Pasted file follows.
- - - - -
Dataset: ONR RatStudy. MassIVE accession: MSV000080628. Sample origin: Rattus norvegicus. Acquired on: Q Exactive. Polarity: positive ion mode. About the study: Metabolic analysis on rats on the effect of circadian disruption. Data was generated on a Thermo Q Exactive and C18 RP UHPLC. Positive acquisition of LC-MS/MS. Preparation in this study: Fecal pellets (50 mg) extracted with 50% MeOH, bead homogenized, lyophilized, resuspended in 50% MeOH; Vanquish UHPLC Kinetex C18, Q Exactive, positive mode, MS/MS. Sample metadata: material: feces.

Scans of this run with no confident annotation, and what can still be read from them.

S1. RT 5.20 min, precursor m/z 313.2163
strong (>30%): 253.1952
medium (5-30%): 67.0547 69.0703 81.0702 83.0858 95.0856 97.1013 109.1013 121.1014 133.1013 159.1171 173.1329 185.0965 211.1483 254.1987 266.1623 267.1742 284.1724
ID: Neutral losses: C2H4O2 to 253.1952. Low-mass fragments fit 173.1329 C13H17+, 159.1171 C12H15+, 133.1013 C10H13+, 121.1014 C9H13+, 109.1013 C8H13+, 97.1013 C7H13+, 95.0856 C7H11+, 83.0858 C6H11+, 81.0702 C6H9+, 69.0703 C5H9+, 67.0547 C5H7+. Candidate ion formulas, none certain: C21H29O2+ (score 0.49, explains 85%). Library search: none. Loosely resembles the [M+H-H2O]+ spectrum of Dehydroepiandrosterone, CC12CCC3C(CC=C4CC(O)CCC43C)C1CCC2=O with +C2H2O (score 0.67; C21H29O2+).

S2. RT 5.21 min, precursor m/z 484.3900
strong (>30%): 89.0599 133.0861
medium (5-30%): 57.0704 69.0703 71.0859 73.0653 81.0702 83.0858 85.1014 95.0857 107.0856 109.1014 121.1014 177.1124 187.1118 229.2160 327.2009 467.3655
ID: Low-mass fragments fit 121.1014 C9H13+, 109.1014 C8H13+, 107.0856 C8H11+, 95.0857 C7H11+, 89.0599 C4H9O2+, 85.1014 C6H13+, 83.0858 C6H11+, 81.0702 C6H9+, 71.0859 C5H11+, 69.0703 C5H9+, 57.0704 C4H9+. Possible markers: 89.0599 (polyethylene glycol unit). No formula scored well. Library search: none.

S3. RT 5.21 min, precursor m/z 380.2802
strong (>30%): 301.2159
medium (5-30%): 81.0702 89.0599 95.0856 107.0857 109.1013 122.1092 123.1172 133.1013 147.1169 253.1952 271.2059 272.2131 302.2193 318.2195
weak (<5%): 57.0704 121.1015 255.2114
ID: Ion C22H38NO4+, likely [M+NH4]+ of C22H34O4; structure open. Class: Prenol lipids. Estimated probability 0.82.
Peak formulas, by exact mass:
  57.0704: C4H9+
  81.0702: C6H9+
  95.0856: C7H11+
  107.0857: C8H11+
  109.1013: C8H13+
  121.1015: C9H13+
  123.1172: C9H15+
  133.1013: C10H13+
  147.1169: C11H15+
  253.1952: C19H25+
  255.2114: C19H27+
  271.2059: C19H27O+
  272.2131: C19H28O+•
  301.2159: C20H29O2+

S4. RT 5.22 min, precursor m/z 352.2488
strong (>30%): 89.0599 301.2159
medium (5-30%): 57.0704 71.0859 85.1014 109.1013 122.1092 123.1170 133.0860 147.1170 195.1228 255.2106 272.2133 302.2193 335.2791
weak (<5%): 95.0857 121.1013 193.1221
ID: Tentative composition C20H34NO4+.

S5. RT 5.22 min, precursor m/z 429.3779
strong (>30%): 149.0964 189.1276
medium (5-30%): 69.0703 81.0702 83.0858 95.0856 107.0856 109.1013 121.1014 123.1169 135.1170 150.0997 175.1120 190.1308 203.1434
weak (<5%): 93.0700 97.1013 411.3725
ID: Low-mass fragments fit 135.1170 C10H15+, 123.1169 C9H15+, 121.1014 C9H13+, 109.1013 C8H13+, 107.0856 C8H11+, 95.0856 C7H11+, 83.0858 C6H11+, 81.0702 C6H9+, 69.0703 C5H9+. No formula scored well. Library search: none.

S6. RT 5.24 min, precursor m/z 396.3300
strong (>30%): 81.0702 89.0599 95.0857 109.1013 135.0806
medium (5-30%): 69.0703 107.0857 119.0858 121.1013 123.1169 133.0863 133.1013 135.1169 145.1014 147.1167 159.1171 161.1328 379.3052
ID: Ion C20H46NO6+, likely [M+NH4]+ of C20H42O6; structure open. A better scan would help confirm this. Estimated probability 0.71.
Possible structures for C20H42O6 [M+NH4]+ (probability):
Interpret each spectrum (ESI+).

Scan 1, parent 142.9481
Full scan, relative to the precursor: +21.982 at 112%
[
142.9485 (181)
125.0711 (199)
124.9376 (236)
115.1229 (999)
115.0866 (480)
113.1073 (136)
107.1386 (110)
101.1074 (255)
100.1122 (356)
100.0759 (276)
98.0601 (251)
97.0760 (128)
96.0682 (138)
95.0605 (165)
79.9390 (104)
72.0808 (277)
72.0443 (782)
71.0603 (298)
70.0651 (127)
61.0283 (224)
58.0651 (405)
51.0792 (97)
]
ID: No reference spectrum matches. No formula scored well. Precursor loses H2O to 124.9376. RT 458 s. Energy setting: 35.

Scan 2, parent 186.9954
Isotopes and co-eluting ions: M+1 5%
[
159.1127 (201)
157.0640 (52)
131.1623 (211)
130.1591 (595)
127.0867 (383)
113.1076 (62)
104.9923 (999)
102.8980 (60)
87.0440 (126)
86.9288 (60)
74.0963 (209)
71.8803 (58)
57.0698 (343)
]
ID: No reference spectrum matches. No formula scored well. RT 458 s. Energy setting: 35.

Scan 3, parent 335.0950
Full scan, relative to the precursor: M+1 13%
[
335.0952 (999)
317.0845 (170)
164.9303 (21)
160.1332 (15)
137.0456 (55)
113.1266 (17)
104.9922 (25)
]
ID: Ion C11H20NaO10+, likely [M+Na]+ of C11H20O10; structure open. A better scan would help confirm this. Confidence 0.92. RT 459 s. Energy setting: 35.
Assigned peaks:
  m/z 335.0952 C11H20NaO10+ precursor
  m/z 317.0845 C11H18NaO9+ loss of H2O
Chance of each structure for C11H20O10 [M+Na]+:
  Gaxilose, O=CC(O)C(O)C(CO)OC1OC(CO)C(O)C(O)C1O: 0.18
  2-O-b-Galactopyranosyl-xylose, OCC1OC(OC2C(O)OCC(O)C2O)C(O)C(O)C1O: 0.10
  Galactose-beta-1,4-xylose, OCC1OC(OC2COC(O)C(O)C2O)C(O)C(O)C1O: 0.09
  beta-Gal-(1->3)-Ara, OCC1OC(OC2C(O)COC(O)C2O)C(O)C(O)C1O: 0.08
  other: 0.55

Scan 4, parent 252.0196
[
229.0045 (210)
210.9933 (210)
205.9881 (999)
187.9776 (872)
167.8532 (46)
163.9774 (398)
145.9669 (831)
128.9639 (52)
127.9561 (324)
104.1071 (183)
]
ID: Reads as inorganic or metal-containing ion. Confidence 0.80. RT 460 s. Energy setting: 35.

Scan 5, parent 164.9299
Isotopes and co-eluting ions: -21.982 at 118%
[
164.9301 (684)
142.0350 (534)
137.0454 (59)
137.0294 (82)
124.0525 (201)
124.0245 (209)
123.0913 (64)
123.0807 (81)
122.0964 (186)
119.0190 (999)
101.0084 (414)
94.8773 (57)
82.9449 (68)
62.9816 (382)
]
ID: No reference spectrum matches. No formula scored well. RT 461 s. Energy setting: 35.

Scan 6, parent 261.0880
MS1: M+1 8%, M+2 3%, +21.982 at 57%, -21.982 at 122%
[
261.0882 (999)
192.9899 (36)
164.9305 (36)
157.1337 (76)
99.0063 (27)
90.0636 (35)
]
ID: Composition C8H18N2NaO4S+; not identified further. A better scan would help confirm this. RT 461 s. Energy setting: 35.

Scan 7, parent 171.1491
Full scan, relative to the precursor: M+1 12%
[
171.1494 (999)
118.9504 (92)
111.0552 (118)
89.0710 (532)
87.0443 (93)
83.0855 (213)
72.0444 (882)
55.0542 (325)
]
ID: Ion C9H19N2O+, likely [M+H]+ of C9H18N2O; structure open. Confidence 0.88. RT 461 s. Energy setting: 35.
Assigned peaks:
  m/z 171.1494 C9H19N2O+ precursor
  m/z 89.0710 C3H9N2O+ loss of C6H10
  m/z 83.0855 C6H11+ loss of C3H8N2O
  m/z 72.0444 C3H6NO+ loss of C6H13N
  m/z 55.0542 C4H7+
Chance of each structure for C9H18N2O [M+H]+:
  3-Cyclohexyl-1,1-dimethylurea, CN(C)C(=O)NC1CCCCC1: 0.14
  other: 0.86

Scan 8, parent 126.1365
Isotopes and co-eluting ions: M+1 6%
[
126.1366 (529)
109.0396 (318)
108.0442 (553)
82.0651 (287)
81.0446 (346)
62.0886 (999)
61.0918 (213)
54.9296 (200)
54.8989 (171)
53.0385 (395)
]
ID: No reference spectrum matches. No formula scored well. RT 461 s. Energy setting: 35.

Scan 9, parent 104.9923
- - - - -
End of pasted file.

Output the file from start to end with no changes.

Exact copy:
Dataset: ONR RatStudy. MassIVE accession: MSV000080628. Sample origin: Rattus norvegicus. Acquired on: Q Exactive. Polarity: positive ion mode. About the study: Metabolic analysis on rats on the effect of circadian disruption. Data was generated on a Thermo Q Exactive and C18 RP UHPLC. Positive acquisition of LC-MS/MS. Preparation in this study: Fecal pellets (50 mg) extracted with 50% MeOH, bead homogenized, lyophilized, resuspended in 50% MeOH; Vanquish UHPLC Kinetex C18, Q Exactive, positive mode, MS/MS. Sample metadata: material: feces.

Scans of this run with no confident annotation, and what can still be read from them.

S1. RT 5.20 min, precursor m/z 313.2163
strong (>30%): 253.1952
medium (5-30%): 67.0547 69.0703 81.0702 83.0858 95.0856 97.1013 109.1013 121.1014 133.1013 159.1171 173.1329 185.0965 211.1483 254.1987 266.1623 267.1742 284.1724
ID: Neutral losses: C2H4O2 to 253.1952. Low-mass fragments fit 173.1329 C13H17+, 159.1171 C12H15+, 133.1013 C10H13+, 121.1014 C9H13+, 109.1013 C8H13+, 97.1013 C7H13+, 95.0856 C7H11+, 83.0858 C6H11+, 81.0702 C6H9+, 69.0703 C5H9+, 67.0547 C5H7+. Candidate ion formulas, none certain: C21H29O2+ (score 0.49, explains 85%). Library search: none. Loosely resembles the [M+H-H2O]+ spectrum of Dehydroepiandrosterone, CC12CCC3C(CC=C4CC(O)CCC43C)C1CCC2=O with +C2H2O (score 0.67; C21H29O2+).

S2. RT 5.21 min, precursor m/z 484.3900
strong (>30%): 89.0599 133.0861
medium (5-30%): 57.0704 69.0703 71.0859 73.0653 81.0702 83.0858 85.1014 95.0857 107.0856 109.1014 121.1014 177.1124 187.1118 229.2160 327.2009 467.3655
ID: Low-mass fragments fit 121.1014 C9H13+, 109.1014 C8H13+, 107.0856 C8H11+, 95.0857 C7H11+, 89.0599 C4H9O2+, 85.1014 C6H13+, 83.0858 C6H11+, 81.0702 C6H9+, 71.0859 C5H11+, 69.0703 C5H9+, 57.0704 C4H9+. Possible markers: 89.0599 (polyethylene glycol unit). No formula scored well. Library search: none.

S3. RT 5.21 min, precursor m/z 380.2802
strong (>30%): 301.2159
medium (5-30%): 81.0702 89.0599 95.0856 107.0857 109.1013 122.1092 123.1172 133.1013 147.1169 253.1952 271.2059 272.2131 302.2193 318.2195
weak (<5%): 57.0704 121.1015 255.2114
ID: Ion C22H38NO4+, likely [M+NH4]+ of C22H34O4; structure open. Class: Prenol lipids. Estimated probability 0.82.
Peak formulas, by exact mass:
  57.0704: C4H9+
  81.0702: C6H9+
  95.0856: C7H11+
  107.0857: C8H11+
  109.1013: C8H13+
  121.1015: C9H13+
  123.1172: C9H15+
  133.1013: C10H13+
  147.1169: C11H15+
  253.1952: C19H25+
  255.2114: C19H27+
  271.2059: C19H27O+
  272.2131: C19H28O+•
  301.2159: C20H29O2+

S4. RT 5.22 min, precursor m/z 352.2488
strong (>30%): 89.0599 301.2159
medium (5-30%): 57.0704 71.0859 85.1014 109.1013 122.1092 123.1170 133.0860 147.1170 195.1228 255.2106 272.2133 302.2193 335.2791
weak (<5%): 95.0857 121.1013 193.1221
ID: Tentative composition C20H34NO4+.

S5. RT 5.22 min, precursor m/z 429.3779
strong (>30%): 149.0964 189.1276
medium (5-30%): 69.0703 81.0702 83.0858 95.0856 107.0856 109.1013 121.1014 123.1169 135.1170 150.0997 175.1120 190.1308 203.1434
weak (<5%): 93.0700 97.1013 411.3725
ID: Low-mass fragments fit 135.1170 C10H15+, 123.1169 C9H15+, 121.1014 C9H13+, 109.1013 C8H13+, 107.0856 C8H11+, 95.0856 C7H11+, 83.0858 C6H11+, 81.0702 C6H9+, 69.0703 C5H9+. No formula scored well. Library search: none.

S6. RT 5.24 min, precursor m/z 396.3300
strong (>30%): 81.0702 89.0599 95.0857 109.1013 135.0806
medium (5-30%): 69.0703 107.0857 119.0858 121.1013 123.1169 133.0863 133.1013 135.1169 145.1014 147.1167 159.1171 161.1328 379.3052
ID: Ion C20H46NO6+, likely [M+NH4]+ of C20H42O6; structure open. A better scan would help confirm this. Estimated probability 0.71.
Possible structures for C20H42O6 [M+NH4]+ (probability):
Interpret each spectrum (ESI+).

Scan 1, parent 142.9481
Full scan, relative to the precursor: +21.982 at 112%
[
142.9485 (181)
125.0711 (199)
124.9376 (236)
115.1229 (999)
115.0866 (480)
113.1073 (136)
107.1386 (110)
101.1074 (255)
100.1122 (356)
100.0759 (276)
98.0601 (251)
97.0760 (128)
96.0682 (138)
95.0605 (165)
79.9390 (104)
72.0808 (277)
72.0443 (782)
71.0603 (298)
70.0651 (127)
61.0283 (224)
58.0651 (405)
51.0792 (97)
]
ID: No reference spectrum matches. No formula scored well. Precursor loses H2O to 124.9376. RT 458 s. Energy setting: 35.

Scan 2, parent 186.9954
Isotopes and co-eluting ions: M+1 5%
[
159.1127 (201)
157.0640 (52)
131.1623 (211)
130.1591 (595)
127.0867 (383)
113.1076 (62)
104.9923 (999)
102.8980 (60)
87.0440 (126)
86.9288 (60)
74.0963 (209)
71.8803 (58)
57.0698 (343)
]
ID: No reference spectrum matches. No formula scored well. RT 458 s. Energy setting: 35.

Scan 3, parent 335.0950
Full scan, relative to the precursor: M+1 13%
[
335.0952 (999)
317.0845 (170)
164.9303 (21)
160.1332 (15)
137.0456 (55)
113.1266 (17)
104.9922 (25)
]
ID: Ion C11H20NaO10+, likely [M+Na]+ of C11H20O10; structure open. A better scan would help confirm this. Confidence 0.92. RT 459 s. Energy setting: 35.
Assigned peaks:
  m/z 335.0952 C11H20NaO10+ precursor
  m/z 317.0845 C11H18NaO9+ loss of H2O
Chance of each structure for C11H20O10 [M+Na]+:
  Gaxilose, O=CC(O)C(O)C(CO)OC1OC(CO)C(O)C(O)C1O: 0.18
  2-O-b-Galactopyranosyl-xylose, OCC1OC(OC2C(O)OCC(O)C2O)C(O)C(O)C1O: 0.10
  Galactose-beta-1,4-xylose, OCC1OC(OC2COC(O)C(O)C2O)C(O)C(O)C1O: 0.09
  beta-Gal-(1->3)-Ara, OCC1OC(OC2C(O)COC(O)C2O)C(O)C(O)C1O: 0.08
  other: 0.55

Scan 4, parent 252.0196
[
229.0045 (210)
210.9933 (210)
205.9881 (999)
187.9776 (872)
167.8532 (46)
163.9774 (398)
145.9669 (831)
128.9639 (52)
127.9561 (324)
104.1071 (183)
]
ID: Reads as inorganic or metal-containing ion. Confidence 0.80. RT 460 s. Energy setting: 35.

Scan 5, parent 164.9299
Isotopes and co-eluting ions: -21.982 at 118%
[
164.9301 (684)
142.0350 (534)
137.0454 (59)
137.0294 (82)
124.0525 (201)
124.0245 (209)
123.0913 (64)
123.0807 (81)
122.0964 (186)
119.0190 (999)
101.0084 (414)
94.8773 (57)
82.9449 (68)
62.9816 (382)
]
ID: No reference spectrum matches. No formula scored well. RT 461 s. Energy setting: 35.

Scan 6, parent 261.0880
MS1: M+1 8%, M+2 3%, +21.982 at 57%, -21.982 at 122%
[
261.0882 (999)
192.9899 (36)
164.9305 (36)
157.1337 (76)
99.0063 (27)
90.0636 (35)
]
ID: Composition C8H18N2NaO4S+; not identified further. A better scan would help confirm this. RT 461 s. Energy setting: 35.

Scan 7, parent 171.1491
Full scan, relative to the precursor: M+1 12%
[
171.1494 (999)
118.9504 (92)
111.0552 (118)
89.0710 (532)
87.0443 (93)
83.0855 (213)
72.0444 (882)
55.0542 (325)
]
ID: Ion C9H19N2O+, likely [M+H]+ of C9H18N2O; structure open. Confidence 0.88. RT 461 s. Energy setting: 35.
Assigned peaks:
  m/z 171.1494 C9H19N2O+ precursor
  m/z 89.0710 C3H9N2O+ loss of C6H10
  m/z 83.0855 C6H11+ loss of C3H8N2O
  m/z 72.0444 C3H6NO+ loss of C6H13N
  m/z 55.0542 C4H7+
Chance of each structure for C9H18N2O [M+H]+:
  3-Cyclohexyl-1,1-dimethylurea, CN(C)C(=O)NC1CCCCC1: 0.14
  other: 0.86

Scan 8, parent 126.1365
Isotopes and co-eluting ions: M+1 6%
[
126.1366 (529)
109.0396 (318)
108.0442 (553)
82.0651 (287)
81.0446 (346)
62.0886 (999)
61.0918 (213)
54.9296 (200)
54.8989 (171)
53.0385 (395)
]
ID: No reference spectrum matches. No formula scored well. RT 461 s. Energy setting: 35.

Scan 9, parent 104.9923